"We've got to levels where capacity probably exceeds the demand at current price levels. That's led to a softening in yields," he said.

British billionaire Richard Branson's Virgin Blue airline, 46 percent owned by Corrigan's Patrick Corp, last Wednesday announced a 2 percent fall in net profits to A$63 million ($49 million) for the six months to September 30 because of higher fuel costs and tough competition.

The new entrant to the Australian market has captured a third of the domestic market from its main competitor, Qantas Airways Ltd. . Qantas has fought back by launching its own no-frills carrier, Jetstar.

Patrick Corp., Australia's largest operator of container terminals, on Thursday announced a 25 percent rise in its own results for the year to September 30, before one-offs, to A$190.3 million.

Corrigan said Virgin was studying "18 different things", including the probable introduction of a new route from Sydney to Los Angeles.

"We'll wait to see that the outcome of that research is," he said, declining further details. ($1=A$1.28)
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Old November 22nd, 2004, 12:31 AM   #52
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22 November 2004

Perth Airport taxis on to profit runway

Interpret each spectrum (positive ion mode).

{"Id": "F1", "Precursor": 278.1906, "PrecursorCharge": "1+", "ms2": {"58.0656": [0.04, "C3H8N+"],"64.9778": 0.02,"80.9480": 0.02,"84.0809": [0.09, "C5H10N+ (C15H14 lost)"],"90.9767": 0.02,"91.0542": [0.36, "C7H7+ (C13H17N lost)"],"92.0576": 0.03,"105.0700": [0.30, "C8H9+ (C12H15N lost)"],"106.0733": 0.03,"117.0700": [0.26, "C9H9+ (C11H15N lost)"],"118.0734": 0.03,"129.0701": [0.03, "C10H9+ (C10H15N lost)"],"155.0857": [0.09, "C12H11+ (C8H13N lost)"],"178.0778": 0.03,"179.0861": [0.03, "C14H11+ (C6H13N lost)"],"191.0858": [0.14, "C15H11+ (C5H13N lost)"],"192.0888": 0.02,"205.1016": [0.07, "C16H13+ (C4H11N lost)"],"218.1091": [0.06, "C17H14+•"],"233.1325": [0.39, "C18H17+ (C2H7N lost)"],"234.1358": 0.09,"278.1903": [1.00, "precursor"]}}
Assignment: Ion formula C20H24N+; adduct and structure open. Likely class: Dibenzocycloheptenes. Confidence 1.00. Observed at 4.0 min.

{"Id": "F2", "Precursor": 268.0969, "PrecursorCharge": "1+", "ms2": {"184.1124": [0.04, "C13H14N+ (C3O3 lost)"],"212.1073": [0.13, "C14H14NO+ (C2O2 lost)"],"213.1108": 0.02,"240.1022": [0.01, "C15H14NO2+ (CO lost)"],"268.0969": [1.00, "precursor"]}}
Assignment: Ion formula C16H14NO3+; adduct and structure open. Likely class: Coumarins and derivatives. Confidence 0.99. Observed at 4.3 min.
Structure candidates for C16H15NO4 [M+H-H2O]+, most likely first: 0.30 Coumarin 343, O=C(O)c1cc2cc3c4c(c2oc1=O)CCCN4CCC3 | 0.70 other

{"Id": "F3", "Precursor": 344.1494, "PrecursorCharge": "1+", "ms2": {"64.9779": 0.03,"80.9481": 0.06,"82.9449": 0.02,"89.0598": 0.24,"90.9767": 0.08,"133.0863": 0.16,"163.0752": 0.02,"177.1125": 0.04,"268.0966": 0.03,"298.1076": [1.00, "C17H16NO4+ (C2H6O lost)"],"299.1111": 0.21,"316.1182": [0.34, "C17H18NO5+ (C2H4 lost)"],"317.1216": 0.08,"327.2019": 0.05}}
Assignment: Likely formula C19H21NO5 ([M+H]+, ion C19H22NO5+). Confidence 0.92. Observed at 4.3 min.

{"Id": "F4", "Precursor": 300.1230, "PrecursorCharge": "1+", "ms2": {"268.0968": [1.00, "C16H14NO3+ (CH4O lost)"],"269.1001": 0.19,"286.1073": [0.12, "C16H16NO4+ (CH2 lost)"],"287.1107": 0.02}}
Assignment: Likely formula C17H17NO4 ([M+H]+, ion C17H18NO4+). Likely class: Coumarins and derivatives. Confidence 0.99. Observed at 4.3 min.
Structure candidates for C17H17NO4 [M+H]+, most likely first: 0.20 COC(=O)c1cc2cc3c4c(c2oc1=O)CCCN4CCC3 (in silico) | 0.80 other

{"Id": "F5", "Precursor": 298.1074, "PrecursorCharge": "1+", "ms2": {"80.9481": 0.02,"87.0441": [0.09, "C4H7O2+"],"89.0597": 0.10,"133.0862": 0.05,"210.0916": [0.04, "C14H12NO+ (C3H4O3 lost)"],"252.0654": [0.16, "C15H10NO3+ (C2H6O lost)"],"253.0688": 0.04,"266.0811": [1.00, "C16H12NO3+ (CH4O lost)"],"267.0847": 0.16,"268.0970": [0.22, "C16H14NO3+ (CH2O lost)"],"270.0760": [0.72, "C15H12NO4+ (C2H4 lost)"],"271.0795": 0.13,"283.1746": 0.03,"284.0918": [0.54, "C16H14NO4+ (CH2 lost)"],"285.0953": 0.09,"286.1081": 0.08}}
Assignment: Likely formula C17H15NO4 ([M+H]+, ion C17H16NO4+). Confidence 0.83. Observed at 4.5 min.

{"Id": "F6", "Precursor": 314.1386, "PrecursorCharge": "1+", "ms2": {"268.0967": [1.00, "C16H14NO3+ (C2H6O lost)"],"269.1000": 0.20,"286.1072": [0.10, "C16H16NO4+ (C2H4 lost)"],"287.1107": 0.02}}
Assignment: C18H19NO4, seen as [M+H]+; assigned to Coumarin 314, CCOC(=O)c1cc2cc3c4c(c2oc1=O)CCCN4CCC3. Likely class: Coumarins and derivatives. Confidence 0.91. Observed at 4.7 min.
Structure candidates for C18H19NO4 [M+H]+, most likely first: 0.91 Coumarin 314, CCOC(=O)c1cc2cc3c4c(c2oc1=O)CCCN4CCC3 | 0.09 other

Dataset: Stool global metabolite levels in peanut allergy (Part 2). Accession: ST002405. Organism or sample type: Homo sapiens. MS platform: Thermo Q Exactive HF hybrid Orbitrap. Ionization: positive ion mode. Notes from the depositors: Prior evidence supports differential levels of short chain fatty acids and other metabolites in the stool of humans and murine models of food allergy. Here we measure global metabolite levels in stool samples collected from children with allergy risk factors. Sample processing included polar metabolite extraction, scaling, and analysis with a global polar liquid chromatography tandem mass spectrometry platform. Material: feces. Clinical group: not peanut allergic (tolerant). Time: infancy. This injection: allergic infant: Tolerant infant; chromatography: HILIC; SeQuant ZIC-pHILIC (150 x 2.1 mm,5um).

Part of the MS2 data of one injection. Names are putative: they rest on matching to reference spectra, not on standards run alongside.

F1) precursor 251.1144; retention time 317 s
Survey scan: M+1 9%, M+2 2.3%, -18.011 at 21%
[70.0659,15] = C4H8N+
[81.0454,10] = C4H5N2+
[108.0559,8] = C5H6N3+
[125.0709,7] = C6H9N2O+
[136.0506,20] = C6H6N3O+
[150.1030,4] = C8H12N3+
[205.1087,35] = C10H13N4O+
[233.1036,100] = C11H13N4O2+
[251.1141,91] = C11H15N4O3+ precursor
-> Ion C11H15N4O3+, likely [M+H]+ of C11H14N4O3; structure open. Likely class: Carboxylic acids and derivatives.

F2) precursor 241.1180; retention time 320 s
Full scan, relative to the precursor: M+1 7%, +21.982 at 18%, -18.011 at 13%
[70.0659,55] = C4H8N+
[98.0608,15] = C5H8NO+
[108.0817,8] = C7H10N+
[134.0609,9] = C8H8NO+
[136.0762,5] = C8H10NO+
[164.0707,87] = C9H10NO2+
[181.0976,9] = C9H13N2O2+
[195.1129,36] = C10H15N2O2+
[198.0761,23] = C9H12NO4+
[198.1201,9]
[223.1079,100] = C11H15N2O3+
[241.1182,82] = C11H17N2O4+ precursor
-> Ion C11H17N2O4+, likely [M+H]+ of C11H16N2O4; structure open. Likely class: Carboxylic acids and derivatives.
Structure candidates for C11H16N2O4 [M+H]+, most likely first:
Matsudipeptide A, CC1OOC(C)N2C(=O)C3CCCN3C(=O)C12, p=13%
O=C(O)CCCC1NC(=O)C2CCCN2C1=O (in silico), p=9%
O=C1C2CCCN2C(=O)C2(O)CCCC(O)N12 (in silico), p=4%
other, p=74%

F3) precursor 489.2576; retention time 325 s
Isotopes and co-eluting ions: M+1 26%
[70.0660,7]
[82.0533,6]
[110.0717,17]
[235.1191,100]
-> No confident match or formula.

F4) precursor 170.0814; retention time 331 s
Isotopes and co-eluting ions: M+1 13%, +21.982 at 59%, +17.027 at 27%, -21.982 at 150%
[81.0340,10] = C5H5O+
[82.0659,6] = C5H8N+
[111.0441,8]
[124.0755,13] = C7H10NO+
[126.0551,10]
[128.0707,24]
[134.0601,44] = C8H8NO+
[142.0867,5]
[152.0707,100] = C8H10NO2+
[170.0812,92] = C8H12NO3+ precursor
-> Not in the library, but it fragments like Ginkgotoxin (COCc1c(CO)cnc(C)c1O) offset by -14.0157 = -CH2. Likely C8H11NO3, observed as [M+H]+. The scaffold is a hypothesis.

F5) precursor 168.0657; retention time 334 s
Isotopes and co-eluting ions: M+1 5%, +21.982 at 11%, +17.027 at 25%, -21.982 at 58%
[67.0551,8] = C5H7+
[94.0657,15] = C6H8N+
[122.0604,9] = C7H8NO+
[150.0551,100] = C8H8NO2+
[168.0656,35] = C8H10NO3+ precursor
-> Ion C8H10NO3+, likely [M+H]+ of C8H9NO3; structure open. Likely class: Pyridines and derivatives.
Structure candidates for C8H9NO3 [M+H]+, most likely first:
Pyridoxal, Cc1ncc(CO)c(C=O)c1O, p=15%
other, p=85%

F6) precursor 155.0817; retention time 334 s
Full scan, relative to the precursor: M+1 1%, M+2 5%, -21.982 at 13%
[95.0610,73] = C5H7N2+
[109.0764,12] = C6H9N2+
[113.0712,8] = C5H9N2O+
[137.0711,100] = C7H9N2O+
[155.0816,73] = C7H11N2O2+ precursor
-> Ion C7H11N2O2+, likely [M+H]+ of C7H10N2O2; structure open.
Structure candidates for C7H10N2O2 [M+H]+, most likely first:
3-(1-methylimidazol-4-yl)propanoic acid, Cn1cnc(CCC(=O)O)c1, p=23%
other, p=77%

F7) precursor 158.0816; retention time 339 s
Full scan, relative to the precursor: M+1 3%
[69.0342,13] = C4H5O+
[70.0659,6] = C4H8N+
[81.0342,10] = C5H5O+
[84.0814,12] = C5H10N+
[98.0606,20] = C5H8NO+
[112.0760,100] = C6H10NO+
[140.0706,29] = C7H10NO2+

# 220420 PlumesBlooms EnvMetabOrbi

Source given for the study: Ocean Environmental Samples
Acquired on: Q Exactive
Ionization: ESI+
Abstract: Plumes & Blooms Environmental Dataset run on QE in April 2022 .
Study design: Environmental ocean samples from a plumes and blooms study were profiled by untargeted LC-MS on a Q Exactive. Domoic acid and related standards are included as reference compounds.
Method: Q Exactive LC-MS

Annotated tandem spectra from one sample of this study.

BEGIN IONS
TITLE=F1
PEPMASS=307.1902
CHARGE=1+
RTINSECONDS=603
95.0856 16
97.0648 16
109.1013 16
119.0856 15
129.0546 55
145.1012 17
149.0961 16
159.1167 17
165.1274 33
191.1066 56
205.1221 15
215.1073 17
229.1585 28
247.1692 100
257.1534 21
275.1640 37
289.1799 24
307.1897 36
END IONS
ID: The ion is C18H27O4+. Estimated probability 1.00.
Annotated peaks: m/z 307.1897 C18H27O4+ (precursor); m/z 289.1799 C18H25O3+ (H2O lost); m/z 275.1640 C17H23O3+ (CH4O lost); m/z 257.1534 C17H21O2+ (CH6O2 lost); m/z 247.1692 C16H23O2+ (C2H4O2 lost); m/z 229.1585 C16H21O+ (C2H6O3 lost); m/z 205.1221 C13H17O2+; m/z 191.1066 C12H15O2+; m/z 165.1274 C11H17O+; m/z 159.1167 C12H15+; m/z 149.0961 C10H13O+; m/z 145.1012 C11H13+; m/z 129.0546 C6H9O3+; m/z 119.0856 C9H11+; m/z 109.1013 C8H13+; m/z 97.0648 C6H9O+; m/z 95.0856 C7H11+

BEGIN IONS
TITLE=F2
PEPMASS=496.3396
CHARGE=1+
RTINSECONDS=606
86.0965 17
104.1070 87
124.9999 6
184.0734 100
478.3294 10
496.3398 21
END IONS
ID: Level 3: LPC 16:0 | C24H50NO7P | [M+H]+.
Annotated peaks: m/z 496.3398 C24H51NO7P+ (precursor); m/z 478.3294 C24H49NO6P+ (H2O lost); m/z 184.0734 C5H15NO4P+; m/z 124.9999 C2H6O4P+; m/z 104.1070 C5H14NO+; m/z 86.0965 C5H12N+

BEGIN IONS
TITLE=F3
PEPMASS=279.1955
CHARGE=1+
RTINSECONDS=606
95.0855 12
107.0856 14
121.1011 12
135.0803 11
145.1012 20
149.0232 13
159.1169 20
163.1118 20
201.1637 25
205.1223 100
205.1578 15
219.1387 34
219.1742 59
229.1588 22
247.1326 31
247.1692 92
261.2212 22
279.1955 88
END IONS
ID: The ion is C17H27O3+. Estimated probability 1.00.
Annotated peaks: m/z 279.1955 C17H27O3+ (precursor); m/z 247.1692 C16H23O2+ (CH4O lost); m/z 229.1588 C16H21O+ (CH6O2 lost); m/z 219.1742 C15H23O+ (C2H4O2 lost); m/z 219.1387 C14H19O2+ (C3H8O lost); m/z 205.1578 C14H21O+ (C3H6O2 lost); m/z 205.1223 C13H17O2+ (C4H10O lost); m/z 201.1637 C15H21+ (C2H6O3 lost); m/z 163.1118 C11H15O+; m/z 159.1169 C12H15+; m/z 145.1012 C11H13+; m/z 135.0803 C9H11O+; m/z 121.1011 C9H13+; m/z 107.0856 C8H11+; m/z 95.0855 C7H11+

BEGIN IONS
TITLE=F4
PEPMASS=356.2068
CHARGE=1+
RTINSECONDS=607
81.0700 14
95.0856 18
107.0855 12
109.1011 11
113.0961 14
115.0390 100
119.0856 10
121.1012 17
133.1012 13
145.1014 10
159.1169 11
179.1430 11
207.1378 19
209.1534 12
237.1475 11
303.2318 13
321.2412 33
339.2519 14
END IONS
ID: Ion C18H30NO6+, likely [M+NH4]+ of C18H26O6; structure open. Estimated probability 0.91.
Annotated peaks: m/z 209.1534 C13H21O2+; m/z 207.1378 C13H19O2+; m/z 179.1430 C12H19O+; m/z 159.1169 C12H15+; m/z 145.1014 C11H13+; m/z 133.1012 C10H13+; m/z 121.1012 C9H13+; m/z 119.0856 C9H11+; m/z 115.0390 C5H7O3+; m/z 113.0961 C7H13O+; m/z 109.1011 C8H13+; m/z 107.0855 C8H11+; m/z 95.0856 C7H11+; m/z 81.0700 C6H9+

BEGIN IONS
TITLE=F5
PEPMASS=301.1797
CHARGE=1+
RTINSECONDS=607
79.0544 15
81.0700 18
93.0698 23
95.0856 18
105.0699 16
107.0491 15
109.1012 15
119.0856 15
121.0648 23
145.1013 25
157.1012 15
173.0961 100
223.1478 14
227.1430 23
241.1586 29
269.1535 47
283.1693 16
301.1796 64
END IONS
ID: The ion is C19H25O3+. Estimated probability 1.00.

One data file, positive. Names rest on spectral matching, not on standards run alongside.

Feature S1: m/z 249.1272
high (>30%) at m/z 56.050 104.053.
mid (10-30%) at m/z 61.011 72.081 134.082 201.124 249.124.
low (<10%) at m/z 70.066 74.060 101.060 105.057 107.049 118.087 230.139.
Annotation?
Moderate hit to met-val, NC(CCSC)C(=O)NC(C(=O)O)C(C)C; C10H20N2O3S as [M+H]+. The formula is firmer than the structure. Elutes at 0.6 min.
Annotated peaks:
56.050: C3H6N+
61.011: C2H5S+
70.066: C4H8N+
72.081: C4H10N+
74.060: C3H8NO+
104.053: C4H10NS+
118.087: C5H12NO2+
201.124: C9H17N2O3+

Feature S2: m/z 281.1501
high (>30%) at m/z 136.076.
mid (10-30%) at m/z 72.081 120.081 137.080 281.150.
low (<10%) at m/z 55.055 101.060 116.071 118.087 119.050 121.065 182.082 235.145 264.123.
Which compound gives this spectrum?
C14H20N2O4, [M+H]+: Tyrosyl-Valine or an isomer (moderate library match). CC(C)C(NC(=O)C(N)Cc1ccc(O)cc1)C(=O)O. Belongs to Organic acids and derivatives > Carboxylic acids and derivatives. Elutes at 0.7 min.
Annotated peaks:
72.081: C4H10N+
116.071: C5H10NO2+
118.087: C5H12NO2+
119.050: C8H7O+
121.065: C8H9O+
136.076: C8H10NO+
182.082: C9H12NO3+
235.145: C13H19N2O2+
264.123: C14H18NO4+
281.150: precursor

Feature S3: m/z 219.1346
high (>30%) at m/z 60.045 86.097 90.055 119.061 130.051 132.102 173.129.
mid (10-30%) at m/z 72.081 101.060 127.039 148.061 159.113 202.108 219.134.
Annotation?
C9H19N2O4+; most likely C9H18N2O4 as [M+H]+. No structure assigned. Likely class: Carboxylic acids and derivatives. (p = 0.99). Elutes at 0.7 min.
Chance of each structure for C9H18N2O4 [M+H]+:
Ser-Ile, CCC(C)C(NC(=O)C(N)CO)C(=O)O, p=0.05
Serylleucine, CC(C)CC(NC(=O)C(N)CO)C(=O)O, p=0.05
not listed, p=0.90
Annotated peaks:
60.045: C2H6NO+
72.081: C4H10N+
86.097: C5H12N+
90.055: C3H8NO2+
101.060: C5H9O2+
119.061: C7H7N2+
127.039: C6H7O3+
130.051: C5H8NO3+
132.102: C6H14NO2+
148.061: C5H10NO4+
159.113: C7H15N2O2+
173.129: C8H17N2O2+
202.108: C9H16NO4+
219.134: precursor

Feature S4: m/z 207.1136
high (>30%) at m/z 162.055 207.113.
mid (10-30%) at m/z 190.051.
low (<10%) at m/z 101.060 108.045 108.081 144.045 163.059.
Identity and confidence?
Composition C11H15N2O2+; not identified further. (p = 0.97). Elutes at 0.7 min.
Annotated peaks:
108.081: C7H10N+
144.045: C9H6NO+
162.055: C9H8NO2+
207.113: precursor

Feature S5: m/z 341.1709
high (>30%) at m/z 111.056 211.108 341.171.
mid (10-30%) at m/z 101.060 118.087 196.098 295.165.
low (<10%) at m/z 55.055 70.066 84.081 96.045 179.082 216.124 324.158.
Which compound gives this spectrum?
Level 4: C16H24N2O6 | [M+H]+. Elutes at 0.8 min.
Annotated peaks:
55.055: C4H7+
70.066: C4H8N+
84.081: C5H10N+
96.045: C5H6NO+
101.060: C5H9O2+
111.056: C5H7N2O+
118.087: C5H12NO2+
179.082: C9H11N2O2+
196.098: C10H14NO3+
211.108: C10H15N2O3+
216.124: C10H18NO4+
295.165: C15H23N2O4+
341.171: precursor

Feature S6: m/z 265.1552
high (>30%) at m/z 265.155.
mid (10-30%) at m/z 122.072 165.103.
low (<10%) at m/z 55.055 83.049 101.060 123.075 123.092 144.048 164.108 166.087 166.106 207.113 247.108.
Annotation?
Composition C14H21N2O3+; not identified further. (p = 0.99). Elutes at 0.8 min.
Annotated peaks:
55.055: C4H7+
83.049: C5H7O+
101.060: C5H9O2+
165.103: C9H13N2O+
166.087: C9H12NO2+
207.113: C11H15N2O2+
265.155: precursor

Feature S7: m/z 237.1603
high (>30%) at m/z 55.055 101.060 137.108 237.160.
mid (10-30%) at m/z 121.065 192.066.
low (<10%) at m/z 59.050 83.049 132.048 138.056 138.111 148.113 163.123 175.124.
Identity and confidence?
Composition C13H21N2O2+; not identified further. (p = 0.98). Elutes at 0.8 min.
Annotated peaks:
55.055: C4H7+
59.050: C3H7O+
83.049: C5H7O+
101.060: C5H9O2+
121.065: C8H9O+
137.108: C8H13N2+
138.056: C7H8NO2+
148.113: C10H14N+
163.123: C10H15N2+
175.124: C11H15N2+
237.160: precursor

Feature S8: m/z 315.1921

CATHY BOLT


Westralia Airports Corporation, operator of Perth Airport, has signalled it expects strong profit growth into the future as continued robust growth in aviation activity coincides with further development of its vast land estate around the airport.

WAC chief executive Graham Muir said the company had now developed more than 120 hectares of the 700ha it had available for non-aviation commercial use via a mix of capital leases, standard site leases and its own property developments.

The capital leases - which match WAC's 50-year lease plus 49-year option on the airport precinct - include the $80 million, 65,000sqm Woolworths Regional Distribution Centre near the international terminal, which became operational last week.

Mr Muir also disclosed its property development division, which has been rebranded Kwest, expected to announce another major capital lease within a month, one likely to draw some attention because of its size and profile.

"If we can market (the area) properly and we are competitive, over time you would think we would develop most of it," he said.

WAC recently reported a $2.34 million profit for 2003-04, its first since it bought the airport in 1997 as part of the federal airport privatisation program.

The maiden profit was a welcome milestone for the company, which is 75 per cent owned by investment funds controlled by Mike Fitzpatrick's Hastings Funds Management.

The past seven years have included criticism its $639 million bid for the airport was too high, along with a series of crises which stunted airline traffic, including the collapse of Ansett, the September 11 terrorist attacks, the Bali bombing and the SARS outbreak in Asia.

But Mr Muir said it was now "a good time to be involved in airports" with passenger numbers through Perth in October at a record 600,000, more than 10 per cent higher than a year ago.

Extra services and higher capacity aircraft had recently been added to schedules or were about to start, including a daily service to Singapore from December 1 by budget airline Valuair and a service to Bali by Qantas' new budget carrier, Australian Airlines, from December 2. Talks were also underway with Chinese and Indian airlines.